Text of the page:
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Is there evidence that stealing makes one less happy?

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There seem to be objectivists who say it's not in a man's self-interest to steal (and therefore immoral, according to the objectivist).

In my subjective experience, it has held true that a sense of accomplishment is a remarkable feeling that cannot be replaced by other fraudulent feelings. I mentioned this idea to someone and he raised an interesting question I could not answer. He said a Christian could say he or she experiences something subjectively and this would not be good enough evidence to support the divinity of Jesus.

Is the belief that stealing makes everyone less happy than earning based on subjective whims? Do you have any objective evidence I can pass along to my friend? Are there fMRI-based studies or anything?

Edited by brian0918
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Is the belief that stealing makes everyone less happy than earning based on subjective whims? Do you have any objective evidence I can pass along to my friend? Are there fMRI-based studies or anything?

The Objectivist case against theft isn't made primarily on the basis of a "sense of accomplishment" coming from earning your money. After all, people can end up programming their emotions to feel pride at doing some pretty awful things. The case against theft can be made much more strongly on more solid, objective grounds.

As a general rule, I am going to be able to gain much more value in life by working and producing than by stealing. If I engage in theft, I may get a few bucks from it here and there, but by and large I'm going to be able to support myself much better by having a legitimate job and working hard. As a generalization, it is the case that production is a more fundamental and reliable way to gain values than theft. Think of how many millionaires there are in America, and how many of them got that way through being businessmen rather than being thieves. Living one's life by production is a much better long-term plan than living by theft.

So, if we accept that my primary mode of supporting my life should be production, it's in my best interest to build my own character in ways that help me to do that. My character can be thought of as a gut level orientation to solving life's challenges in a certain way. In this case, I want to act in ways which build up a productive character. I want it to be (relatively) easy for me to do work. I want to always be looking for opportunities to be more productive, not looking for opportunities to avoid work. Being this way will make my life much easier and enable me to be much happier. But the only way to build this kind of character is to consistently take responsibility for earning what I want. Every time I try to get away with something that I haven't earned, I'm training myself and my subconscious to avoid attempts to earn values whenever possible. That's not going to be good for me in the long run, because earning values is a much better general plan than taking them unearned. Even if I could get away with stealing something scot-free in this particular instance, it still wouldn't be in my self-interest to steal it, because I need to think about the longer-term consequences of my actions on myself. A strong character, oriented towards earning what I want, is one of the most valuable assets I could have in life; it's certainly worth much more than snatching a few bucks here and there.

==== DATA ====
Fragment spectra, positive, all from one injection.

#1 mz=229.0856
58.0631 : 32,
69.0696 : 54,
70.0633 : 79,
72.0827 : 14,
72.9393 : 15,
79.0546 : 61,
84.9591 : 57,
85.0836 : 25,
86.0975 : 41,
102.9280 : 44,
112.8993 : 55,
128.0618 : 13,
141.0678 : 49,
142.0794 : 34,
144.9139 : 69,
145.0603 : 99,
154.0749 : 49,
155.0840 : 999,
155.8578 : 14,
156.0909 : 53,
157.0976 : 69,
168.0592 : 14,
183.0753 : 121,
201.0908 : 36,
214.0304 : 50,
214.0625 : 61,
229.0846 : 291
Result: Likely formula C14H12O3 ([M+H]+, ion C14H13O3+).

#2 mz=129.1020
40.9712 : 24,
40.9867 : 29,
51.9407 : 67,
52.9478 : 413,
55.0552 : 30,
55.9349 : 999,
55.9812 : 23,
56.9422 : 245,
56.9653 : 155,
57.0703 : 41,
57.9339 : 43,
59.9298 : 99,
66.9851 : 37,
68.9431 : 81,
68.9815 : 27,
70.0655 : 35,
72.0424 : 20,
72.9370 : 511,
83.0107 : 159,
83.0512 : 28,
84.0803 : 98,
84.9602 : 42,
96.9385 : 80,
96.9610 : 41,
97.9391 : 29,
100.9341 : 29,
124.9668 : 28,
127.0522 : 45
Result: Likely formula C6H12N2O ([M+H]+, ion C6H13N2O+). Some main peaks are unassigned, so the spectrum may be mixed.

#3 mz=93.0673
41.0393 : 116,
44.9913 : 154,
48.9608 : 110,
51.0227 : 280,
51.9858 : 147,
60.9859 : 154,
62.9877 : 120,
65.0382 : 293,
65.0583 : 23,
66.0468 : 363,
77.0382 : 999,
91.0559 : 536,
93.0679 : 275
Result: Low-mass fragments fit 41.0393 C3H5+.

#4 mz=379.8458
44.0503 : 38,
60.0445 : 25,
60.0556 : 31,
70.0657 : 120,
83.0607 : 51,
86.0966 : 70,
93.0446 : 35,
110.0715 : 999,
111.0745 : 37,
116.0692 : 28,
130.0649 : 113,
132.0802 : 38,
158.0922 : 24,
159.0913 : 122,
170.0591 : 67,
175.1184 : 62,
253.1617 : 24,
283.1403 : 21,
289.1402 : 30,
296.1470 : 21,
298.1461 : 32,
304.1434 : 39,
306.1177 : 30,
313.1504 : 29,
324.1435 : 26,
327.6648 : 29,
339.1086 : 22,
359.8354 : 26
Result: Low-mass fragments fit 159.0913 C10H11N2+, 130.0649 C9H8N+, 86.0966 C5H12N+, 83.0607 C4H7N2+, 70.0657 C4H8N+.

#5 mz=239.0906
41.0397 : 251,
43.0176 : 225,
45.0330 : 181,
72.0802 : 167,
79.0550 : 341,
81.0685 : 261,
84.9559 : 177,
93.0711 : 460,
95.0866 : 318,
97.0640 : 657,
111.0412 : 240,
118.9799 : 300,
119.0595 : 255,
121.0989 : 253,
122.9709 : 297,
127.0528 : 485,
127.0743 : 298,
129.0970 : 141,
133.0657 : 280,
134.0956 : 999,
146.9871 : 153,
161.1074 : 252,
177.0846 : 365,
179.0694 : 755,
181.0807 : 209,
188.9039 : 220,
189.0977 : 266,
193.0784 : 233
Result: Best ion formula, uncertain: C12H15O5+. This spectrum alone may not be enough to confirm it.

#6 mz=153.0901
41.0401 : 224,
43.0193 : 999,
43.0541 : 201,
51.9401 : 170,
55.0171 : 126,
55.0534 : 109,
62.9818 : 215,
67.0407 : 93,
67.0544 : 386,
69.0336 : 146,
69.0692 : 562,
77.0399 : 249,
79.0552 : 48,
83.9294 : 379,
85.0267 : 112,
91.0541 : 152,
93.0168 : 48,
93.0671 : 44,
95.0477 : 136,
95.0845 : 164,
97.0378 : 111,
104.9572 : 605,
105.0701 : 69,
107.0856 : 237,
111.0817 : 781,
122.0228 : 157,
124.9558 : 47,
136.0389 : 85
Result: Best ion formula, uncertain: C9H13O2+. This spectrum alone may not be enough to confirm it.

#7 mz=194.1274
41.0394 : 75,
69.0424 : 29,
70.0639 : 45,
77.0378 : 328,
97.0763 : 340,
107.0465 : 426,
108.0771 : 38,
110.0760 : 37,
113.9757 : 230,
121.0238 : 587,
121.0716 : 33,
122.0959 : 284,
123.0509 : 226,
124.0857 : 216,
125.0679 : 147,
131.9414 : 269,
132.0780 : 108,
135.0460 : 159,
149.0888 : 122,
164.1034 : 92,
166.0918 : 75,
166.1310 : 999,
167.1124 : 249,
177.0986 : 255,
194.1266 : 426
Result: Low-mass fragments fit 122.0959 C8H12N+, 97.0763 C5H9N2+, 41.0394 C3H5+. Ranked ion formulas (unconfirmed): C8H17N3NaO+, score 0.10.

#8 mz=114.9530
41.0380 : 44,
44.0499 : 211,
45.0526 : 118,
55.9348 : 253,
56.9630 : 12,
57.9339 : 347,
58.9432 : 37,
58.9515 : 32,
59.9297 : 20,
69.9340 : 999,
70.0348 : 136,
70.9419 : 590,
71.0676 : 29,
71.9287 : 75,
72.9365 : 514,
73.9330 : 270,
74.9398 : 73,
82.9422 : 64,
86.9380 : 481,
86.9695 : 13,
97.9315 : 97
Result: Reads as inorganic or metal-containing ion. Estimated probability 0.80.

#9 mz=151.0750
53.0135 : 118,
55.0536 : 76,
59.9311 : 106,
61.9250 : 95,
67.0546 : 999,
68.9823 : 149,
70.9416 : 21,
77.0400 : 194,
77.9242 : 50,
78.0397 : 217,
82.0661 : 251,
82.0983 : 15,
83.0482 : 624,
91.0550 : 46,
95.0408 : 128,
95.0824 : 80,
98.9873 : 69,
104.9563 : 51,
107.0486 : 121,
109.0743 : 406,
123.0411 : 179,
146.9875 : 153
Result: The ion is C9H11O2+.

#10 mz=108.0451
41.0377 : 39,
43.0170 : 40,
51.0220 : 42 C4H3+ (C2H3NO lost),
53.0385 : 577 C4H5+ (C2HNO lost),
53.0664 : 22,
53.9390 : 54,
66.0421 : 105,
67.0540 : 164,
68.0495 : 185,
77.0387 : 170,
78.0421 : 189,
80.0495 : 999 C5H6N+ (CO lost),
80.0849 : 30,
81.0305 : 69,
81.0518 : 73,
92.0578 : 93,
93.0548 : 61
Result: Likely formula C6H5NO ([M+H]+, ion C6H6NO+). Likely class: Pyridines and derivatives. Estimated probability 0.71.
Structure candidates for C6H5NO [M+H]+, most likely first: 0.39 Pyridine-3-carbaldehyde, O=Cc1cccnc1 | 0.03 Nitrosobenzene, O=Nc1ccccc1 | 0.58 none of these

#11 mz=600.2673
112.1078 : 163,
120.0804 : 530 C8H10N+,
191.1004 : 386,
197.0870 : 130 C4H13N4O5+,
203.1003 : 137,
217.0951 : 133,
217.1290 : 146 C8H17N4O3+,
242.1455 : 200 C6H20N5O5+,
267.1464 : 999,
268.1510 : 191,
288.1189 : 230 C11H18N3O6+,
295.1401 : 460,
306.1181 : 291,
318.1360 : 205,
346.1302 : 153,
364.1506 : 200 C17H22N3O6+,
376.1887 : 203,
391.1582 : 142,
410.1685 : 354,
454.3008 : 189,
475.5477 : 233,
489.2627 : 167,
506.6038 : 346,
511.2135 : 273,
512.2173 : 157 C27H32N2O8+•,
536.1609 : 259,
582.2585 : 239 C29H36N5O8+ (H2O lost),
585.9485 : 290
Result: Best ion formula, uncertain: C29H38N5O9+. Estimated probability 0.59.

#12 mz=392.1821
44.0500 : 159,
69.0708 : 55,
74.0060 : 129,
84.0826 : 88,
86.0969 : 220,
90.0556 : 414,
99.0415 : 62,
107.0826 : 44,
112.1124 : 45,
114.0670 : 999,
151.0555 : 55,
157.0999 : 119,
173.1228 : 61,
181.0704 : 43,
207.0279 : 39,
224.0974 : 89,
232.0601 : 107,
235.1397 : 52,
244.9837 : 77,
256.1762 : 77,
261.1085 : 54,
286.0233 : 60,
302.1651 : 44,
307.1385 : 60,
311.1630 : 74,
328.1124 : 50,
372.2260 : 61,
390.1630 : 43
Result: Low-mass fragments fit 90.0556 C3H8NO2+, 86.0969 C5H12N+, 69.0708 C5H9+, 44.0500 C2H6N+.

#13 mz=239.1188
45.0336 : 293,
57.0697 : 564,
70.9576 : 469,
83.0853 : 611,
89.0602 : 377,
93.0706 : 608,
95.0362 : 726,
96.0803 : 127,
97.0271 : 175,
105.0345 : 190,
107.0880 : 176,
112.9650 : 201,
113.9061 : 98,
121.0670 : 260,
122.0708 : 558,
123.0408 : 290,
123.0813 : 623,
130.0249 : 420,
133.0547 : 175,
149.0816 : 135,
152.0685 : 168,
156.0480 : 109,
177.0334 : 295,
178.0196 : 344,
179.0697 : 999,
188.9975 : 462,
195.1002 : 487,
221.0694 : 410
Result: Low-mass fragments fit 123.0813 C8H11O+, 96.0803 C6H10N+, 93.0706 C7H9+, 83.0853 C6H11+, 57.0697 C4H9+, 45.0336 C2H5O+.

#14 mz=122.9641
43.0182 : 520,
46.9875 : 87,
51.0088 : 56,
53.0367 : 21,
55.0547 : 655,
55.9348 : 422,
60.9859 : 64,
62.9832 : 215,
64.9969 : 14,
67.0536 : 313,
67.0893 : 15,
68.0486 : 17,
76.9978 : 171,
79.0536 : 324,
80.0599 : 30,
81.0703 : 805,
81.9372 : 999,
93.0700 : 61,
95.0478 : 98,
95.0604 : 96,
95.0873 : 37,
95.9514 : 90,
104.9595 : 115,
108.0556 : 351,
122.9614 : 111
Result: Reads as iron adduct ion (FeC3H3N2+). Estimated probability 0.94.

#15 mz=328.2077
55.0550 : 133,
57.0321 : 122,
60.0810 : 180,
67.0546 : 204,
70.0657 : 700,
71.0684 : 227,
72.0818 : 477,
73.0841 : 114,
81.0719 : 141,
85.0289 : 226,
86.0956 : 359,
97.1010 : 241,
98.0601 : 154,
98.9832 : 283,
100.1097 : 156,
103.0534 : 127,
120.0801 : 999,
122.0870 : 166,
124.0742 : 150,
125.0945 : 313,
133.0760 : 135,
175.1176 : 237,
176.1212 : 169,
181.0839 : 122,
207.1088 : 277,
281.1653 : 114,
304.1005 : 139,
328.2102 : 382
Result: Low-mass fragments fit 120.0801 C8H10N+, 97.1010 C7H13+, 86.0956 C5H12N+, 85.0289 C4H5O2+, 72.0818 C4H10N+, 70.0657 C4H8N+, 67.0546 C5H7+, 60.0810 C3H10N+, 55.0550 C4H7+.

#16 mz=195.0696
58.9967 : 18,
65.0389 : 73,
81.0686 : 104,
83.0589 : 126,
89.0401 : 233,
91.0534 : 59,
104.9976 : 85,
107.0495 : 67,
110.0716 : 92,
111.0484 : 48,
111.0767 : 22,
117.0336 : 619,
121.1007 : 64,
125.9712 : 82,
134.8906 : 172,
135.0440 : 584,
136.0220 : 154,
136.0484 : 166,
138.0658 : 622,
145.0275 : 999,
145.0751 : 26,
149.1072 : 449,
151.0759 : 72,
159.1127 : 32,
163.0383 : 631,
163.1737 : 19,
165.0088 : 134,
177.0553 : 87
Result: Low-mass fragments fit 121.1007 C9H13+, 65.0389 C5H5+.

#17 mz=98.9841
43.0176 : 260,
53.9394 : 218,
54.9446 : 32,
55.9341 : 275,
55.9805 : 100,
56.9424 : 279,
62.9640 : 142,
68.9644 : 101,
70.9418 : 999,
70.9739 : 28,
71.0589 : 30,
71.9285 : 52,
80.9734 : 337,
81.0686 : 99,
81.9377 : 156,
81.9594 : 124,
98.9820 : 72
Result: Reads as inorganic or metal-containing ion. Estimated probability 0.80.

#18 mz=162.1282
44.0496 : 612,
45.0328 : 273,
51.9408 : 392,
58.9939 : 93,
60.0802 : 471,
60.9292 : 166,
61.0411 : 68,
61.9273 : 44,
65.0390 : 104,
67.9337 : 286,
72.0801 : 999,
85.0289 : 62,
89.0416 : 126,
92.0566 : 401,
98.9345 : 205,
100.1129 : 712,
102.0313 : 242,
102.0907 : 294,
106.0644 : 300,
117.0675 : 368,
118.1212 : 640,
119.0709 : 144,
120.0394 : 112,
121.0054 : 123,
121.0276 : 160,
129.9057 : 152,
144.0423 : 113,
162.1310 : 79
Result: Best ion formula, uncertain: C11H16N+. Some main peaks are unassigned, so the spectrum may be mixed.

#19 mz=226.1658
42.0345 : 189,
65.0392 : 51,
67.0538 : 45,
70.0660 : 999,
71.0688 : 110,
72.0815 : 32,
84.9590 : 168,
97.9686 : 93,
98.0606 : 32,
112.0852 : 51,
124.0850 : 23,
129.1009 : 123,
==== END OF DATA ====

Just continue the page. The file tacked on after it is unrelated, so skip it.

To tie this discussion back to your particular question a little better, I think (from the above argument) that it's possible to demonstrate that being the kind of person who values a sense of accomplishment is objectively better for you than being the kind of person who values squeaking by and taking as much as possible without earning it. From this, someone who ties morality to rational self-interest can maintain that theft is, in the course of ordinary life, immoral.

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Nope, but he does.

obama_wideweb__470x418,0.jpg

Let's not visualize the teenagers shoplifting or gang members hijacking cars while forgetting about legalized theft.